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It isn’t the first time Airbnb has instituted a crackdown on sizeable get-togethers. The company attempted similar plans during Halloween and New Year’s Eve of 2020, as well as during Memorial Day and Fourth of July in 2021. Airbnb claimed their attempts succeeded, with 126,000 guests without a history of positive reviews being impacted by the anti-party system.

Certainly, Airbnb’s system — while effective — also runs the risk of losing customers that don’t plan on throwing a party, yet don’t have a history of reviews on the company’s site. They acknowledged the dilemma, saying they don’t take these measures lightly and that it’s a necessary business decision in order to promote safety.

“We also understand that the simple fact of not yet having reviews does not mean that a guest is trying to throw a party — this is a trade-off we are willing to make in the interest of trust and safety.”

Airbnb has had a long history with parties, with some tragic instances included that have emphasized the dangers involved. In April, 11 people were shot, along with two children killed, at an Airbnb party in Pittsburgh that saw around 200 attendees. Many of those guests were minors.

Airbnb condemned the shooting and announced they permanently banned the renter from hosting. In 2019, meanwhile, five people were shot during a Halloween party in California that saw a crowd of 100. “We must do better, and we will. This is unacceptable,” CEO Brian Chesky stated following the tragedy.

Airbnb’s current party and events policy prohibits gatherings of 16 or more people regardless of host authorization, along with all “disruptive” parties and events that create disturbances — such as loud and excessive noise and damages — within the community. In order to ensure those policies were enforced, Airbnb launched a 24/7 neighborhood support hotline.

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These kind of changes haven’t hurt the company’s outlook, however. Airbnb’s second quarter revenue forecast of $2.03 to $2.13 billion growth surpasses Wall Street’s ($1.97 billion) as travel is set to ramp up following two years of intense COVID-19 restrictions.

There’s reason for optimism, as Airbnb is coming off a first quarter increase that saw 120.1 million nights and experiences booked, 1.23 million more than analyst predictions. Chesky also noted they’re seeing “higher than historical demand” for the fourth quarter of this year, a sign that travel will continue to be boosted beyond the summer months.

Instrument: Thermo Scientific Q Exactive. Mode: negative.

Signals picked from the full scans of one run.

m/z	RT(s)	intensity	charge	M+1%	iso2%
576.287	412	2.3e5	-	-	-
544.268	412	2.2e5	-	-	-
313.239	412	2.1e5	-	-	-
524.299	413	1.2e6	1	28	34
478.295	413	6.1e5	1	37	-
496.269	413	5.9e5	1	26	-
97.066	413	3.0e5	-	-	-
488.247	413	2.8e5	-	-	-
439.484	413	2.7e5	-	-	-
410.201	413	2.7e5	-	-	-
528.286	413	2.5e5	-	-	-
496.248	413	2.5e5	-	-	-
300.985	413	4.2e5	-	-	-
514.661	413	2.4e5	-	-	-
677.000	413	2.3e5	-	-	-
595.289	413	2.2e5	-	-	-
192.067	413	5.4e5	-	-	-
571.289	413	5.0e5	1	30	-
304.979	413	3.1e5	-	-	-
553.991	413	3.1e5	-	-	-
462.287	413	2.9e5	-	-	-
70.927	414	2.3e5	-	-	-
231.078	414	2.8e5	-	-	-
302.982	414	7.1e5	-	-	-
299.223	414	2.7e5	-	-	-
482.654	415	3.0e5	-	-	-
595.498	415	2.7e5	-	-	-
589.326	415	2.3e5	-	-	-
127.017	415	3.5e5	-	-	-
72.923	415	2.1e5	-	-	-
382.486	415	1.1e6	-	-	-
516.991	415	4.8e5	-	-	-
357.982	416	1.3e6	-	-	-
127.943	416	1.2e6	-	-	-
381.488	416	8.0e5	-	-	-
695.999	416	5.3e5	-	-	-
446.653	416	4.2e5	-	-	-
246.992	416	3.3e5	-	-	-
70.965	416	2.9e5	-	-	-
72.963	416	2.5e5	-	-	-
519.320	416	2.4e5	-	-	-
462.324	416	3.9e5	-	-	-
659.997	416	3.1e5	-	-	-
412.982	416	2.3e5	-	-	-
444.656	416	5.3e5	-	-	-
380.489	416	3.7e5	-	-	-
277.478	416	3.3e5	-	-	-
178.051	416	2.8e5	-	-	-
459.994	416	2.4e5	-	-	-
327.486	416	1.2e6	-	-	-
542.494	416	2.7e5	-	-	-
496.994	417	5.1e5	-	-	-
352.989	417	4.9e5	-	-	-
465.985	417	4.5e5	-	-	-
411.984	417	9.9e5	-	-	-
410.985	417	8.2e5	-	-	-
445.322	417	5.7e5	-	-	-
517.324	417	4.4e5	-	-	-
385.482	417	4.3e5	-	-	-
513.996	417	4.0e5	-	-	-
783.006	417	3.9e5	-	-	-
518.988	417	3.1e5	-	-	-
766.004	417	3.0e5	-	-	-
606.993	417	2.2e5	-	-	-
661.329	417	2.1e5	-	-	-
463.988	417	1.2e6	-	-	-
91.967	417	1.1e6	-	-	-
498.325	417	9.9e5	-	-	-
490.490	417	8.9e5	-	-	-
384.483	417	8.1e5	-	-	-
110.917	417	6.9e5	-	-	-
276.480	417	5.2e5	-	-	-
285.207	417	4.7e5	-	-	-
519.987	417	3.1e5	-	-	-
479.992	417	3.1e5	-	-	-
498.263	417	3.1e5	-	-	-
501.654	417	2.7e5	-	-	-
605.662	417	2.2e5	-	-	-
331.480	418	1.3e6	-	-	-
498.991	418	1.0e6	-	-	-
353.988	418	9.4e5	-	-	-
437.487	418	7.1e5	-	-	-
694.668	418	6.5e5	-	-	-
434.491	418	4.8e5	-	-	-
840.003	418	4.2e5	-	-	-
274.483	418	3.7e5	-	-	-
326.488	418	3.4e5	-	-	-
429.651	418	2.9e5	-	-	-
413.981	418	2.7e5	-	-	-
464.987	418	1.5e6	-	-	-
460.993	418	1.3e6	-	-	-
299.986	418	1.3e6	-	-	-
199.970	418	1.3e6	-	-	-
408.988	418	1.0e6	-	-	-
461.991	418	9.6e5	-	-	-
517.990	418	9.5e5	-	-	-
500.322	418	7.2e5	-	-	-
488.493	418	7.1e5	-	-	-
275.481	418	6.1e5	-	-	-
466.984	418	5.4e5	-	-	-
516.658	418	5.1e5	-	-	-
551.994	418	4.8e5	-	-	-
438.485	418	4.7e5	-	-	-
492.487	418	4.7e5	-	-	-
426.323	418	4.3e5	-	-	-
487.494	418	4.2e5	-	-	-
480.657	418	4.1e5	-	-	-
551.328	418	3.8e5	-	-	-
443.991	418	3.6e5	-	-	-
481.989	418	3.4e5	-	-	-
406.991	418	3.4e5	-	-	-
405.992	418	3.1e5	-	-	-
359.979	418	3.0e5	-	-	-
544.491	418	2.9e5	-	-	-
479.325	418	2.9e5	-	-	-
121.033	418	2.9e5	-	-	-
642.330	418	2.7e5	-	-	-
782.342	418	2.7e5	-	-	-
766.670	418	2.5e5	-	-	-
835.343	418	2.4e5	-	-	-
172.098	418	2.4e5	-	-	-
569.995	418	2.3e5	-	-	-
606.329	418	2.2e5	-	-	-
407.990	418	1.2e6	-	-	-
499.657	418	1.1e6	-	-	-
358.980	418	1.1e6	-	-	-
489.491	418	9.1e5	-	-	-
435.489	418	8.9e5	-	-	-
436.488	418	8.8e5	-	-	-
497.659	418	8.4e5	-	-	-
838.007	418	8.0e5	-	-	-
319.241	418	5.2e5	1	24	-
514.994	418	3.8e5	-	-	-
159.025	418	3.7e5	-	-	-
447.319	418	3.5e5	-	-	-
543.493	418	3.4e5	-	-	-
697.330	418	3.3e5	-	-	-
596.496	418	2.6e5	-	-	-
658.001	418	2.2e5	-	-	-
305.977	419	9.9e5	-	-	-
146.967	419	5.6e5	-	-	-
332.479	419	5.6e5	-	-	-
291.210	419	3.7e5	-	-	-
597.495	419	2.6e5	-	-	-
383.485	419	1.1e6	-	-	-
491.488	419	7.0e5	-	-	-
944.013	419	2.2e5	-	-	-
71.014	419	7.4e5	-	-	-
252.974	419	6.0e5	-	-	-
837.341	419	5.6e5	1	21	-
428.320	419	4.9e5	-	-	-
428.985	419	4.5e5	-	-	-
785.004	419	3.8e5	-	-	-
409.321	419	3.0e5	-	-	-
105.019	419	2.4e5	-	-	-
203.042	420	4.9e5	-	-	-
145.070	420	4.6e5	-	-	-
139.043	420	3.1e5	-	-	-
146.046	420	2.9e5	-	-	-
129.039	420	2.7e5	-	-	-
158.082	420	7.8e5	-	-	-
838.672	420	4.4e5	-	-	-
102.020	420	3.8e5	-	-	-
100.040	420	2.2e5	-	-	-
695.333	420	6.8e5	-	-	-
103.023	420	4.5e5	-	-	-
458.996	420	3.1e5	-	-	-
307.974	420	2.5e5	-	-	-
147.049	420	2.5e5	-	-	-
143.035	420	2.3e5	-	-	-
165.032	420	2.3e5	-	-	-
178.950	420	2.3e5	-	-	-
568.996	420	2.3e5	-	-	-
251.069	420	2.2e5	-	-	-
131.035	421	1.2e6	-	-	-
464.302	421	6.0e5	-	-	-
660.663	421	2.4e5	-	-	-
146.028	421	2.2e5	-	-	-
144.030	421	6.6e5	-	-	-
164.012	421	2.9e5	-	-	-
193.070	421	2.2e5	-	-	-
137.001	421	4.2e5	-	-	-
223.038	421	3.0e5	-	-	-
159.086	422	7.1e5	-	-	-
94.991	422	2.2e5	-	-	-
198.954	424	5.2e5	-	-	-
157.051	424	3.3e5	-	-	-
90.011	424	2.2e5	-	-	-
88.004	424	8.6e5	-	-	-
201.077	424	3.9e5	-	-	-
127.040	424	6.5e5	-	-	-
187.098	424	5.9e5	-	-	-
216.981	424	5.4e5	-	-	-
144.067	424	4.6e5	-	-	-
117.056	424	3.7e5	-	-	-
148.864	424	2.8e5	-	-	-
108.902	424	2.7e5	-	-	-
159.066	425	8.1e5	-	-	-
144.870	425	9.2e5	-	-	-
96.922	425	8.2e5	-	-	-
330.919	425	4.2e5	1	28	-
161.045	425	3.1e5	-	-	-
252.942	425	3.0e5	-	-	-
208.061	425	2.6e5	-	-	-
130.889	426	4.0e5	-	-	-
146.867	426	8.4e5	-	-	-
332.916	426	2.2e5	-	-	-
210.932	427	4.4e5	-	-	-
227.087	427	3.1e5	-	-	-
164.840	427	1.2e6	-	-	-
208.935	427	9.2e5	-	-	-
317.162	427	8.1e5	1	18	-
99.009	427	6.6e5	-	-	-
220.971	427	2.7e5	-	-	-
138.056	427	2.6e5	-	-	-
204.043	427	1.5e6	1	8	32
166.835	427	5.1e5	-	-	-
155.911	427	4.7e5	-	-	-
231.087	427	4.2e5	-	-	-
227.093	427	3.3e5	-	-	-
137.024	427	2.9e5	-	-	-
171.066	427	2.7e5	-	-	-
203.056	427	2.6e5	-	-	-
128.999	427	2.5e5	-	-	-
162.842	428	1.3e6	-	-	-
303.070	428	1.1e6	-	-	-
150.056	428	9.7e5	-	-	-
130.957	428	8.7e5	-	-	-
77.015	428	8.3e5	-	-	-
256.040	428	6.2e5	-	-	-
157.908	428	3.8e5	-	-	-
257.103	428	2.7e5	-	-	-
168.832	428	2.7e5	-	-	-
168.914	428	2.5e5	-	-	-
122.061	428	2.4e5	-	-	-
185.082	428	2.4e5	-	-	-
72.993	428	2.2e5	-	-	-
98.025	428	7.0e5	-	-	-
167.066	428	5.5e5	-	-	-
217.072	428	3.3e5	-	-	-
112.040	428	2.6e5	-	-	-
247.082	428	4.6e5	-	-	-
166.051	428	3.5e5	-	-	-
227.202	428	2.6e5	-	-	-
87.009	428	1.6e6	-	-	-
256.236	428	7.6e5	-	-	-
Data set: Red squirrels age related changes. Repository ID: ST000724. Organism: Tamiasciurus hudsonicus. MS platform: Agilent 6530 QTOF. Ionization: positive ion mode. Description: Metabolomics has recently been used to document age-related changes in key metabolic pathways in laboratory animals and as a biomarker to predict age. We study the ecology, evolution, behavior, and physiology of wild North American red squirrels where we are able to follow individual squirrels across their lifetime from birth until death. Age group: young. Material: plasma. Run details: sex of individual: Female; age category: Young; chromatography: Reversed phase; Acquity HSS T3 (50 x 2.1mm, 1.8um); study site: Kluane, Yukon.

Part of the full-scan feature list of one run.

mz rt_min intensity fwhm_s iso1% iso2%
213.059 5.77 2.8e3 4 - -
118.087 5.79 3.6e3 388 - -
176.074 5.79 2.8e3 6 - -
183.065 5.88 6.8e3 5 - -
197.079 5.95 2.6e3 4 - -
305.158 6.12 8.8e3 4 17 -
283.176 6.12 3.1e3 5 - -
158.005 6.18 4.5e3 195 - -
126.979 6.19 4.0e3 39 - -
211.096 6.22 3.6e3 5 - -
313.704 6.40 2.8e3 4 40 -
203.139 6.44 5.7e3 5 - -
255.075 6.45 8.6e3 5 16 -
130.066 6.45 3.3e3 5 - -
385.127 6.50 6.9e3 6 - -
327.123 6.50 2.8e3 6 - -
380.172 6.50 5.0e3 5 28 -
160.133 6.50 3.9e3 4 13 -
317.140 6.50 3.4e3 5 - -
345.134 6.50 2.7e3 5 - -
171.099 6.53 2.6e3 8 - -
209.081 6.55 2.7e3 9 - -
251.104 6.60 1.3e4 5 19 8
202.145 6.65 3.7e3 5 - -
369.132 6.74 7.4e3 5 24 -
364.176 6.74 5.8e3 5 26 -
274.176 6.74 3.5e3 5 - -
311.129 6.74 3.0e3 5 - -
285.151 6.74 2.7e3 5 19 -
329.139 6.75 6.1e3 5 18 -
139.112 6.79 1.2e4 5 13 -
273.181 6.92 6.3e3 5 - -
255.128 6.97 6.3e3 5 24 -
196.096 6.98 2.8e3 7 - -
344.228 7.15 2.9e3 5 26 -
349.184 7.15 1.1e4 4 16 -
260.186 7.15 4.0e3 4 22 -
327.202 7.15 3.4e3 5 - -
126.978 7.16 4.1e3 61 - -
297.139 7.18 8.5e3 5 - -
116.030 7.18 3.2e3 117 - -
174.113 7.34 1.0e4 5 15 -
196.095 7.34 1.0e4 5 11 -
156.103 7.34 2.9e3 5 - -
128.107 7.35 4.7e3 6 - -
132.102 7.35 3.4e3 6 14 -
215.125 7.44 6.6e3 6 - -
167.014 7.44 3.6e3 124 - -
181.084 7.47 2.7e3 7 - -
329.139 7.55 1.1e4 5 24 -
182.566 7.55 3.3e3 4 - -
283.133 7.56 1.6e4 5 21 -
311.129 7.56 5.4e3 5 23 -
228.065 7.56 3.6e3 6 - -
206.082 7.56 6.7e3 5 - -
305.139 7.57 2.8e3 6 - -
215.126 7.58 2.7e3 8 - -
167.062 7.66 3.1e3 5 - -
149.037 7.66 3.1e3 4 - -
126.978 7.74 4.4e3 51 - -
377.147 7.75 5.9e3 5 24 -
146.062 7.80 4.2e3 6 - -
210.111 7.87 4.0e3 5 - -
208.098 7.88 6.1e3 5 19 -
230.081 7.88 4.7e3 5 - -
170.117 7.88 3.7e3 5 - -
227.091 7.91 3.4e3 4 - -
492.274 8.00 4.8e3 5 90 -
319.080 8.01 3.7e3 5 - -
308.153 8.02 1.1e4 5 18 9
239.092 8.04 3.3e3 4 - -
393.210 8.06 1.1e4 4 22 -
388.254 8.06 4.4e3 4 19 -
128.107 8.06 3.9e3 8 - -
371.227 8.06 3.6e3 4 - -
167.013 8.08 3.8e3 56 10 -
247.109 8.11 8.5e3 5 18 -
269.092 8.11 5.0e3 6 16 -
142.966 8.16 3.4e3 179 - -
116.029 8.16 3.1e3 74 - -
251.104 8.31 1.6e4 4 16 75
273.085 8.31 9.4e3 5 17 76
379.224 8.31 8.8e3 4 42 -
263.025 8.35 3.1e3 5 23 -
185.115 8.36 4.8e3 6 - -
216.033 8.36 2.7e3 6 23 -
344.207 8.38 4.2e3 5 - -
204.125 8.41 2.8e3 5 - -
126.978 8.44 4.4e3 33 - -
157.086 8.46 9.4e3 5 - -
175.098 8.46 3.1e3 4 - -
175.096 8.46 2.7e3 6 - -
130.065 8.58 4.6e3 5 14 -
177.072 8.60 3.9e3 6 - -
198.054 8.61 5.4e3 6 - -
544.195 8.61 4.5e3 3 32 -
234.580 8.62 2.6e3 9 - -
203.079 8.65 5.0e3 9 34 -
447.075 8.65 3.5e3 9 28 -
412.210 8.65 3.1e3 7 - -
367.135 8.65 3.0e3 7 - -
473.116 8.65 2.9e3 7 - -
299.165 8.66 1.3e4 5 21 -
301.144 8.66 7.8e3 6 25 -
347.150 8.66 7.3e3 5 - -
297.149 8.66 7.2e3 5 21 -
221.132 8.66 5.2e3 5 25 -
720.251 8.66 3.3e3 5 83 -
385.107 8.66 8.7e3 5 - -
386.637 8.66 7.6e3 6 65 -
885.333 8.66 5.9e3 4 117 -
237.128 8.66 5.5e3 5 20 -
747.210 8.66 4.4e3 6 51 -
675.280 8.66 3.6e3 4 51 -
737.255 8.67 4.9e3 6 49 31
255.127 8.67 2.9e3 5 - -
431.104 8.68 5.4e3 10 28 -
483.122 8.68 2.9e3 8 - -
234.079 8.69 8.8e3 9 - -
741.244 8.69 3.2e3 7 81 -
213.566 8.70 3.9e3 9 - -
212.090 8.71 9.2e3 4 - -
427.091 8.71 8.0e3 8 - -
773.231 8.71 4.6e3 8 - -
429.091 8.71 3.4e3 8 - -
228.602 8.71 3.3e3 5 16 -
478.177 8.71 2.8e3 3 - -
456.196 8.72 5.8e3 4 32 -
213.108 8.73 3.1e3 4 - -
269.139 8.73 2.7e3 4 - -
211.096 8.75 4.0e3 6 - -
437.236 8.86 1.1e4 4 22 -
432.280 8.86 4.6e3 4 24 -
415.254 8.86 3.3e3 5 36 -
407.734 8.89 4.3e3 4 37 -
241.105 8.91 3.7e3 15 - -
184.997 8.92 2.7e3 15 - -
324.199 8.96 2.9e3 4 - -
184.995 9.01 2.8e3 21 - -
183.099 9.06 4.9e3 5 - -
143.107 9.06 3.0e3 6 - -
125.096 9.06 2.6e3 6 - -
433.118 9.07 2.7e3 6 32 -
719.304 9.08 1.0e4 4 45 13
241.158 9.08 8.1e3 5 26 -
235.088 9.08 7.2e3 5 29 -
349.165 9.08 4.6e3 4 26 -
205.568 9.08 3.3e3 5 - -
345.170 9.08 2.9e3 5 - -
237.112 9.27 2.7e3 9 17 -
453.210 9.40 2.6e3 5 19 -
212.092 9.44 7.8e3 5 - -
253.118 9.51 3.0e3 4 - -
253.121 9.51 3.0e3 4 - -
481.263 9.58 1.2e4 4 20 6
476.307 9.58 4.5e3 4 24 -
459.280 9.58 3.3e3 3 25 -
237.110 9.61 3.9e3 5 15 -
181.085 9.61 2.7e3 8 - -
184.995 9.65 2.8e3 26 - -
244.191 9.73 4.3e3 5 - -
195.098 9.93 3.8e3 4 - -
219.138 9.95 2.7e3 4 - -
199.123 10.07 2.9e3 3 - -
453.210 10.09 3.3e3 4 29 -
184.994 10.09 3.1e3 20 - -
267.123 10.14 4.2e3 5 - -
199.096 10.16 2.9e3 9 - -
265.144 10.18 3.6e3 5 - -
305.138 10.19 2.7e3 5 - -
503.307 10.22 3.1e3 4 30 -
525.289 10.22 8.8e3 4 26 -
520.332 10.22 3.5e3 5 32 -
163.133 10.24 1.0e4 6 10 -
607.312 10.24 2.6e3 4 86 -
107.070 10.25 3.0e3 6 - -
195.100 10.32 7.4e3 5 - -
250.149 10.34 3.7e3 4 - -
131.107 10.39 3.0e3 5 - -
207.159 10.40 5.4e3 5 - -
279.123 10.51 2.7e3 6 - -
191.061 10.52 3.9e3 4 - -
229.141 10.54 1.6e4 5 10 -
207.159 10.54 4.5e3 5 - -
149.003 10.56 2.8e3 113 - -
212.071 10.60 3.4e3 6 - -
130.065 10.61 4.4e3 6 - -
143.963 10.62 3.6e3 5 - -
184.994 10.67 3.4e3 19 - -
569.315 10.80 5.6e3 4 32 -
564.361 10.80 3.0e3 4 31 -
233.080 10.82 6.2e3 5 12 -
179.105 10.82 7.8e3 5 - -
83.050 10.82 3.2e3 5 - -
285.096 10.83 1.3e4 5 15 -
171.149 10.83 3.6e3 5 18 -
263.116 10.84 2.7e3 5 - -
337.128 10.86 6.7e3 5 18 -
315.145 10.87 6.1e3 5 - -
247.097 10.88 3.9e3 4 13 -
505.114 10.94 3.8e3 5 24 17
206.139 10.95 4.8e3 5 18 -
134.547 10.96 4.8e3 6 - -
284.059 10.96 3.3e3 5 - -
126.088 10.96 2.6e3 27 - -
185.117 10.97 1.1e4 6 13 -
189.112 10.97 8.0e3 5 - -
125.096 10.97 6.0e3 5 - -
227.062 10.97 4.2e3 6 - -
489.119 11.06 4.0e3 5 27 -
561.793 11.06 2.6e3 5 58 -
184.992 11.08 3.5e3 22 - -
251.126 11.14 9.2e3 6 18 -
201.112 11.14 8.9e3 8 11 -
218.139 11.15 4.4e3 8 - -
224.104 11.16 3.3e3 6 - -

CDC Adds No New Destinations To Highest Travel Risk Category, Though Airfare Set To Rise

For the first time in months, the Center for Disease Control and Prevention (CDC) has not added any new destinations to its “very high” COVID-19 travel risk category. The absence of additions is a welcome sight to a category that currently contains 115 destinations, which includes hot tourist spots like France, Turkey, and Spain.

The last addition to the “very high” category came on March 21, when Madagascar — the world’s fourth largest island, located off the coast of Africa — was included. It’s just one of two total destinations added to the CDC’s fourth level since March 14, the other being the Indian Ocean island of Mauritius.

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The CDC has four levels of COVID-19 travel risk: level four, or “very high”; level three, or “high”; level two, or “moderate”; and level one, or “low.” Level three currently has 33 destinations, level two has 14 destinations, and level one has 36 destinations. Destinations are ranked based on the amount of COVID-19 cases per 100,000 population over the last 28 days.

There weren’t zero changes across the board when looking at the four categories altogether. Level three saw five countries added Monday — which includes Bosnia, Peru, and Qatar — while level two had six new destinations added. Among those are the popular Bahamas, which have seen a 129% search increase this year when compared to 2019.

As CNN Travel notes, the amount of level four countries has seen a droppage of over two dozen the last several weeks. The surging Omicron variant contributed to a high rise in winter, with 22 countries being added to level four on Jan. 18. In late February, the total level four destinations hovered around 140. Still, level four currently contains more countries than the other three levels combined.